According to a study published on Dec. 28 in JAMA Neurology, brain death policies vary widely from hospital to hospital in Arizona and nationwide. This is troubling because clear national guidelines on the requirements necessary for declaring a patient brain dead were issued by the American Academy of Neurology in 2010.
Researchers at Yale School of Medicine examined the brain death policies of 492 hospitals between June 2012 and June 2015. They found that only one-third of hospitals required that an expert in neurosurgery or neurology make a declaration of brain death. Meanwhile, 43 percent of hospitals allowed an attending physician to declare a patient brain dead, which violates the AAN guidelines. The lead author of the study noted that inexperienced doctors were more likely to make an error when determining brain death.
The study also found that there were discrepancies between the number of tests and length of waiting periods hospitals required to determine brain death. Around two-thirds of hospitals required only two tests to declare brain death, while 21 percent demanded more than two tests. Only 13 percent of hospitals required one test. Overall, researchers noted that hospitals are more closely aligned with AAN guidelines than in the past, but they said more needs to be done to ensure that brain death diagnoses are correct 100 percent of the time.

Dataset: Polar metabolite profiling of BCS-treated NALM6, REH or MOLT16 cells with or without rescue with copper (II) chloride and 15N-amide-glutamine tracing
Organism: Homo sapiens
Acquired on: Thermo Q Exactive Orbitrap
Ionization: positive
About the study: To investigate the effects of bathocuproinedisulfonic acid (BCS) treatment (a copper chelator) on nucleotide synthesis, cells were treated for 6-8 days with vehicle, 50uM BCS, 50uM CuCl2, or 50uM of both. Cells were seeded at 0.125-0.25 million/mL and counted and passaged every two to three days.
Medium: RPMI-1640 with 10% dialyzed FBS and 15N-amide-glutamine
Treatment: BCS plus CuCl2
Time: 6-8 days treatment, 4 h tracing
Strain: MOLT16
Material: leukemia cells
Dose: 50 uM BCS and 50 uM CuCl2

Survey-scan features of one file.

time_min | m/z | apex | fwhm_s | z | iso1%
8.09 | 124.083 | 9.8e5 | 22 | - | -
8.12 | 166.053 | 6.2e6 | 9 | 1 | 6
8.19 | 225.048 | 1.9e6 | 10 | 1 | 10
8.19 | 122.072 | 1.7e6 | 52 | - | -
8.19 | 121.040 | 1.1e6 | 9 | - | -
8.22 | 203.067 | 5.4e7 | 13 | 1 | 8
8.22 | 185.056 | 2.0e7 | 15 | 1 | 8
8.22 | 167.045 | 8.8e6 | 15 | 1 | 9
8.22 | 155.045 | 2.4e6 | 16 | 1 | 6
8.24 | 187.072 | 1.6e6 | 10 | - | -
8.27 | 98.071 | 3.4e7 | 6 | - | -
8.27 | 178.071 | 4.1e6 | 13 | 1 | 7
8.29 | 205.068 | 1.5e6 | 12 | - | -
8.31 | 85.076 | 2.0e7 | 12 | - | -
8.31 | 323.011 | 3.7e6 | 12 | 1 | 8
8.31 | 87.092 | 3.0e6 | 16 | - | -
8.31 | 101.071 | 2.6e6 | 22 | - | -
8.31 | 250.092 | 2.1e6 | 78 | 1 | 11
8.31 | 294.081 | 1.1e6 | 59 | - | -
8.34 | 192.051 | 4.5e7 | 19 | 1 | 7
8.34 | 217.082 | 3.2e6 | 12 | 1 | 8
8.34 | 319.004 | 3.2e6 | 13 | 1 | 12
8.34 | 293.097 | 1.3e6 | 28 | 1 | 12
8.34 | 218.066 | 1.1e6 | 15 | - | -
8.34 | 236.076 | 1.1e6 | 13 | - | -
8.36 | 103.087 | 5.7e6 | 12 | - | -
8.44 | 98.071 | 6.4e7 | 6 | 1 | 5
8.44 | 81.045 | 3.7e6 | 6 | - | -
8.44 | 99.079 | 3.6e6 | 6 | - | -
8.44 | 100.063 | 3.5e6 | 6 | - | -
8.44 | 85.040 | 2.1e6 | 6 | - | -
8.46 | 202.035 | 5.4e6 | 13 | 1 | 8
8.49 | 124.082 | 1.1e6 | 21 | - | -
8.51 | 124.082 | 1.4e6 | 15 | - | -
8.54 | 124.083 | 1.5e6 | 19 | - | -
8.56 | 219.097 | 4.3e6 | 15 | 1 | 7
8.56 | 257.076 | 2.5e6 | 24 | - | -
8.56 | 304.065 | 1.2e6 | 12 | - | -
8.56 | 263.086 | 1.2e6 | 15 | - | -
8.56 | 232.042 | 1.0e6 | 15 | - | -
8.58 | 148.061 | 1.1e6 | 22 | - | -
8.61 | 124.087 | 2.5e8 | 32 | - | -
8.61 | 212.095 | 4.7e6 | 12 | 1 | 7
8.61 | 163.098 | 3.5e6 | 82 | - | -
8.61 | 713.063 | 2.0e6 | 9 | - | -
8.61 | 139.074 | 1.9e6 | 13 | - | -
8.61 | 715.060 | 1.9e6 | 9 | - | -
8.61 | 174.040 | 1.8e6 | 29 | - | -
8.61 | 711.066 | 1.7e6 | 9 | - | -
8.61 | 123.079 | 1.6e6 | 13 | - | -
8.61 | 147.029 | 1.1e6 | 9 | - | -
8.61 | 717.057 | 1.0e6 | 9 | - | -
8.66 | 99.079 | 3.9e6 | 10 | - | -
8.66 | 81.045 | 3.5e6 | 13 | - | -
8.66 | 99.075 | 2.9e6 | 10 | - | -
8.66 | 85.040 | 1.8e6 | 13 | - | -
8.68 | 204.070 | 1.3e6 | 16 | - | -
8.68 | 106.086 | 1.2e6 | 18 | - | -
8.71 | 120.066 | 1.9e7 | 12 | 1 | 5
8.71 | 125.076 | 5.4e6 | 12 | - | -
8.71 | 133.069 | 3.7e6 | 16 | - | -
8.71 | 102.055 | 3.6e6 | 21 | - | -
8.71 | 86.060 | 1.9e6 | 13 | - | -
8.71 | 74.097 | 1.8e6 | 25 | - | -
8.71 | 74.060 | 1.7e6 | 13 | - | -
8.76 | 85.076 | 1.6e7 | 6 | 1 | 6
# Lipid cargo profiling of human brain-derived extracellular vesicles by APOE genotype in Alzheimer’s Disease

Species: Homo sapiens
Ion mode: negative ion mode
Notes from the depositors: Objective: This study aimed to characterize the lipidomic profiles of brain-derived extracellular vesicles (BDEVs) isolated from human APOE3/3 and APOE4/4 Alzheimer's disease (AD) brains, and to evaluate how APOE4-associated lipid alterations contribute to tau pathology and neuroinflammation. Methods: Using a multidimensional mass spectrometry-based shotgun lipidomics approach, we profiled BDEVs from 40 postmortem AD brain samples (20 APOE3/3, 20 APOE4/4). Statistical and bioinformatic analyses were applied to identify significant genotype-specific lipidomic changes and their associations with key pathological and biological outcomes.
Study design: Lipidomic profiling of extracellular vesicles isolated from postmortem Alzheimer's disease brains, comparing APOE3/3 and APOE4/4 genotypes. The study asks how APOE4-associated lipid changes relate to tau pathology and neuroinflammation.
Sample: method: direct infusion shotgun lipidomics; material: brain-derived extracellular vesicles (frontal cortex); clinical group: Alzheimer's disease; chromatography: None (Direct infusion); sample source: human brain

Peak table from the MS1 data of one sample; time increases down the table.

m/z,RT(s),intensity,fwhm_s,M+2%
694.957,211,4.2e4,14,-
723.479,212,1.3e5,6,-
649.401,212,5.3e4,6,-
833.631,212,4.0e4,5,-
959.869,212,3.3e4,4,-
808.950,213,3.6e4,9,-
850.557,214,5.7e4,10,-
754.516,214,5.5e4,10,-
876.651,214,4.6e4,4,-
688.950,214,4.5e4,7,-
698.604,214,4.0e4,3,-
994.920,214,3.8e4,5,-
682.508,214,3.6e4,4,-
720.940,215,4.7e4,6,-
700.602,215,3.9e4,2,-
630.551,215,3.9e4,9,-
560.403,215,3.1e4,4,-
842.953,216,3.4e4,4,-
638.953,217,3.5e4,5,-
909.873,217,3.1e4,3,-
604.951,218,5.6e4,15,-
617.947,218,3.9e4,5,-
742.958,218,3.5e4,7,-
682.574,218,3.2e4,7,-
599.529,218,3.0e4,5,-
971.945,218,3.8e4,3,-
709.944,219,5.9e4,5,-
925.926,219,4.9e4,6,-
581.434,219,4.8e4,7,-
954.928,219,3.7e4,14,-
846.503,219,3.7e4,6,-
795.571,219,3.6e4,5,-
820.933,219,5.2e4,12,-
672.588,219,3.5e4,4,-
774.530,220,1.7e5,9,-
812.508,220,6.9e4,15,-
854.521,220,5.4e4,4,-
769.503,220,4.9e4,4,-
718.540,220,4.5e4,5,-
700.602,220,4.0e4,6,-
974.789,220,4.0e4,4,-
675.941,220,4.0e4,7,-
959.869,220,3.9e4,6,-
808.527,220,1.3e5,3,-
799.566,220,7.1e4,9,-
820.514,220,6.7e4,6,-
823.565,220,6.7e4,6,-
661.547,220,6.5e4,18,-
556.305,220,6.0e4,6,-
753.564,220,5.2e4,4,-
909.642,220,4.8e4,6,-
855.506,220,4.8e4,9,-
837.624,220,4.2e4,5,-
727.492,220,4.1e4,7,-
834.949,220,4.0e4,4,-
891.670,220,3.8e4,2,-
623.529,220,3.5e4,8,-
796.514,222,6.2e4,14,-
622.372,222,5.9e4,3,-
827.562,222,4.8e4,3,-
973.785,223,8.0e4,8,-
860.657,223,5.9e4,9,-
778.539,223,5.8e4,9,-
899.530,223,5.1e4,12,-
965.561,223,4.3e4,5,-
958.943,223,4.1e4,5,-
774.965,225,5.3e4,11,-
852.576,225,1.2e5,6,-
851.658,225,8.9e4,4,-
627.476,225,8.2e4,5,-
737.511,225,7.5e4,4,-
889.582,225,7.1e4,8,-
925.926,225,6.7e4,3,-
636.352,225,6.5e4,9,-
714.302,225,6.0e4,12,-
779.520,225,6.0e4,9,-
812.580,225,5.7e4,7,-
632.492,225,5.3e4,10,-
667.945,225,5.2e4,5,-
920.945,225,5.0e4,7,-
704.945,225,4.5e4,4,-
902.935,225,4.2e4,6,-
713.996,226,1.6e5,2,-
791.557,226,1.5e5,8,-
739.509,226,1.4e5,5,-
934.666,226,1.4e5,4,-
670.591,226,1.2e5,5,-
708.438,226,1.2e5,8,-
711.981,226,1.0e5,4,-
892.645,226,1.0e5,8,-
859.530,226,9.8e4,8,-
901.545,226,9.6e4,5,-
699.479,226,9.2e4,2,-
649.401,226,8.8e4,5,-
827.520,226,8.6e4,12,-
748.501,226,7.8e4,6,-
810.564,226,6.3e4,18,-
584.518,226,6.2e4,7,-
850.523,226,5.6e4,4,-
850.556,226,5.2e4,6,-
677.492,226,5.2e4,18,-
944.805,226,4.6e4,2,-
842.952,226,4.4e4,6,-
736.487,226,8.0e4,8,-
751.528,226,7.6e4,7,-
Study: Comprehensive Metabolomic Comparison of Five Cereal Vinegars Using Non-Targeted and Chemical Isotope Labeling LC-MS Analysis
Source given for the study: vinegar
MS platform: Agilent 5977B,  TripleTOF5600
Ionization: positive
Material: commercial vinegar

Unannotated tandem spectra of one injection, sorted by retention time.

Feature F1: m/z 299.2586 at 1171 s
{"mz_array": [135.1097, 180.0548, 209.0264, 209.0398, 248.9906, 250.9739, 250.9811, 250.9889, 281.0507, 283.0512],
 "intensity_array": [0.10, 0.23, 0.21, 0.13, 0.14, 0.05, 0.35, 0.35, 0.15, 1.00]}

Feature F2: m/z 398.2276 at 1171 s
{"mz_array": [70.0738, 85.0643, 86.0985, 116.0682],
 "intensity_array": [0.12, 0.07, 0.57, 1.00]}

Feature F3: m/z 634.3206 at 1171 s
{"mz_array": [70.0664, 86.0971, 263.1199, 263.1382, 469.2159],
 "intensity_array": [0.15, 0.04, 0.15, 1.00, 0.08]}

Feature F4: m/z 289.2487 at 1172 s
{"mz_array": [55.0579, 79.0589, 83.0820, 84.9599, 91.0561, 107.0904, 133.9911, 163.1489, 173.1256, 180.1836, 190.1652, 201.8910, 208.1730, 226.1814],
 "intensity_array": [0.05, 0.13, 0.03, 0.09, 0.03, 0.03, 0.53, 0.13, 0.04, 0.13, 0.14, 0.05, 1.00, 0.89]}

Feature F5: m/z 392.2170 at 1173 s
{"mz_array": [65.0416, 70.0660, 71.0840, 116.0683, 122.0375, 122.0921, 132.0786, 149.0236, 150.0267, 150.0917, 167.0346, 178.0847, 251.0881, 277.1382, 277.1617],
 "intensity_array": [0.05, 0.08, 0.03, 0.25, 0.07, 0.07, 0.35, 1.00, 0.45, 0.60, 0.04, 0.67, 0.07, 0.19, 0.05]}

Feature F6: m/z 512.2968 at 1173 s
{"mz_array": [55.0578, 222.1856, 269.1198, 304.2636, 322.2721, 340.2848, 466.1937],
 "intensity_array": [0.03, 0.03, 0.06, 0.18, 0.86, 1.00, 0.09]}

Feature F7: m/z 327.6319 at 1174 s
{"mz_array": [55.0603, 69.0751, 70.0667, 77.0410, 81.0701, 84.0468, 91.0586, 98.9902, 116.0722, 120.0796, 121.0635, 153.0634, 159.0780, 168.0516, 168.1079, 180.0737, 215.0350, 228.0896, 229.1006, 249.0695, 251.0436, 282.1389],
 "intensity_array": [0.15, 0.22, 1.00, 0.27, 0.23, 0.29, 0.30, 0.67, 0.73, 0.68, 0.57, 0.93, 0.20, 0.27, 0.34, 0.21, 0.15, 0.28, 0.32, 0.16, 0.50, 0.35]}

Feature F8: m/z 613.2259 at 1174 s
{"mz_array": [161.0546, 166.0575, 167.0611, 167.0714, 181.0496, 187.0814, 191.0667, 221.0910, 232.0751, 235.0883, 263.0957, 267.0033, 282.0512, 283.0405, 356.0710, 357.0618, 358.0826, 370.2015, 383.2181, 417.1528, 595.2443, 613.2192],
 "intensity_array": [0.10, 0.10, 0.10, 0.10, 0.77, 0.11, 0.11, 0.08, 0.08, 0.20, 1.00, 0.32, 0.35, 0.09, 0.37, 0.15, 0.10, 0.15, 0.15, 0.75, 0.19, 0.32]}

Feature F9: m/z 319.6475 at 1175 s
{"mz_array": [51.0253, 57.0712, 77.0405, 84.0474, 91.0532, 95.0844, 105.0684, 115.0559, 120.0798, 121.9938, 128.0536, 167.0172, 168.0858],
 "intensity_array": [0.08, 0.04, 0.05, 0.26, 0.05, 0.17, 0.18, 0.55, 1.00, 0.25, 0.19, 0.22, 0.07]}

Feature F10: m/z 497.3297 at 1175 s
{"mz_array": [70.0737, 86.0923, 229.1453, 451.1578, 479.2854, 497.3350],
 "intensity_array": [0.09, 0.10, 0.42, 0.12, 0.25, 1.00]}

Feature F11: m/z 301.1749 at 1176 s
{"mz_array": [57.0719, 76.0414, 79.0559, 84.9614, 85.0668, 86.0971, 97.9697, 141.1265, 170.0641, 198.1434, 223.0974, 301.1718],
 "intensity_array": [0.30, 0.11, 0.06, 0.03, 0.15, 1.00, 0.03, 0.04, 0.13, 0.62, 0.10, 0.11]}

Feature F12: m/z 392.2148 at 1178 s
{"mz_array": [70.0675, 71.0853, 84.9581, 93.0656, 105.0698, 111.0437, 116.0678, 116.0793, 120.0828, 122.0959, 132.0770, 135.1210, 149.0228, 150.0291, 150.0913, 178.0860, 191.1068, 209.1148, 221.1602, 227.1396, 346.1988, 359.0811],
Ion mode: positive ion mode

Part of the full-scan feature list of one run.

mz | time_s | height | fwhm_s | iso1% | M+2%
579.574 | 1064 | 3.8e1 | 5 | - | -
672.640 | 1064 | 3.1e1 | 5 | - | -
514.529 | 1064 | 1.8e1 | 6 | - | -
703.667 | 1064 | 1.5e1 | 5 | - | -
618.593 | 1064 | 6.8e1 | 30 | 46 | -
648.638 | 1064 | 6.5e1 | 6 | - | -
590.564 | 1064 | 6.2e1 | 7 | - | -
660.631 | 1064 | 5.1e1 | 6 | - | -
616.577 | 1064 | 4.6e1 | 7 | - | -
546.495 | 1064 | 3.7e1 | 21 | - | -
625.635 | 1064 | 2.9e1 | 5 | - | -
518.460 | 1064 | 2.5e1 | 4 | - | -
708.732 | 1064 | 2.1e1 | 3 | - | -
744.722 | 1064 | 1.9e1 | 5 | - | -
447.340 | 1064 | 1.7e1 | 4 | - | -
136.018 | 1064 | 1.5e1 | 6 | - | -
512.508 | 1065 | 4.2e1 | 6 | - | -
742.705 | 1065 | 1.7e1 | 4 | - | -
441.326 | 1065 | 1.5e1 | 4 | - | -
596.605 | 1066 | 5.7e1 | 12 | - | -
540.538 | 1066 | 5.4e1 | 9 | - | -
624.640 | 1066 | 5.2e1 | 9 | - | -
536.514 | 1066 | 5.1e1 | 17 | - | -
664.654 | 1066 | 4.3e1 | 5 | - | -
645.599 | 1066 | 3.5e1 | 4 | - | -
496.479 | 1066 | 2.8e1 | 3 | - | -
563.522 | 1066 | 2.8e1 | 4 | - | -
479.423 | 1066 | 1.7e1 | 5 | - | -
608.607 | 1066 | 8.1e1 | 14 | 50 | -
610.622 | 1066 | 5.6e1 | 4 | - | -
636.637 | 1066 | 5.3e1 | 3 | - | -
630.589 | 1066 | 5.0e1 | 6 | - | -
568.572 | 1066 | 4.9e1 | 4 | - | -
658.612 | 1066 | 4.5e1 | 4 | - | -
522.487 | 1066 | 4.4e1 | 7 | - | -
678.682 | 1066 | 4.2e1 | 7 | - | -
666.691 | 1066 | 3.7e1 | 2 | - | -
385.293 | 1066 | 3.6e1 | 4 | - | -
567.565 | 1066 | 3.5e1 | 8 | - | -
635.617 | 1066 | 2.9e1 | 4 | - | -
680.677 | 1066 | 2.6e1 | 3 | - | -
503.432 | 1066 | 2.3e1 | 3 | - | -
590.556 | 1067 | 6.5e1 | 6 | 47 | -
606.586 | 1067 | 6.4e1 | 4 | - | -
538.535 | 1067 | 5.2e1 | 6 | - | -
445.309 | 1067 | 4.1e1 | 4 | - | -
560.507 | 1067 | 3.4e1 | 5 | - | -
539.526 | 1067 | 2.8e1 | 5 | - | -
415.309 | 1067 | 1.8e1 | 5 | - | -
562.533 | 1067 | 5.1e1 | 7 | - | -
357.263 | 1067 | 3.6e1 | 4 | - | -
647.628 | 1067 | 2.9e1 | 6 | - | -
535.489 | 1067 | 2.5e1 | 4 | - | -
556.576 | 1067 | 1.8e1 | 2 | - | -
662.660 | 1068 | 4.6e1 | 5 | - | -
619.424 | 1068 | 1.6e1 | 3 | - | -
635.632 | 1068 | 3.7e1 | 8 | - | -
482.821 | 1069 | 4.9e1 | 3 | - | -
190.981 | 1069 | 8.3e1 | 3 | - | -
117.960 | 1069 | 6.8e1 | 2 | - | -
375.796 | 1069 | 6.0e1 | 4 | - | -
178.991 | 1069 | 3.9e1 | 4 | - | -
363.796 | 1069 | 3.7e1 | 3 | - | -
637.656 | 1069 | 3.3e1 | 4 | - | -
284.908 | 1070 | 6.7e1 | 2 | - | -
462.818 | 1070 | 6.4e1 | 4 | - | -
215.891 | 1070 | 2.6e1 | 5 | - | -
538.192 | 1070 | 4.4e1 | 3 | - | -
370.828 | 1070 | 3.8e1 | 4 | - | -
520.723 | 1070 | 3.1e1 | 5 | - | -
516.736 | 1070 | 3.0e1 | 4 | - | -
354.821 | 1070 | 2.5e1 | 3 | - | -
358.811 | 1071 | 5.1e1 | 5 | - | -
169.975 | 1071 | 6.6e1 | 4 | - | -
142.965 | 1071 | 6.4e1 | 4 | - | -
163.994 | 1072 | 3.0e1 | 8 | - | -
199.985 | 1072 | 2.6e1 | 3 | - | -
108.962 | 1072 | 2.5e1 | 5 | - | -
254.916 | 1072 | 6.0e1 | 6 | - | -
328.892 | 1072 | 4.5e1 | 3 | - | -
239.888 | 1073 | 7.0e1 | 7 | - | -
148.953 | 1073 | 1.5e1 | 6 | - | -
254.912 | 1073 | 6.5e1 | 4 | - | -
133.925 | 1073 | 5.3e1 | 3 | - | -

Families of patients who have been prematurely declared brain dead or who have died from other types of hospital negligence may wish to consider filing a medical malpractice lawsuit against the responsible physician and medical facility with the assistance of an attorney. If the claim is successfully proven in court, the victim's family could be awarded compensation for the losses that they have incurred.
Source: Counsel Heal, "Lack of Consistency Amongst Hospitals Regarding Brain Death Policies," Kanika Gupta, Dec. 31, 2015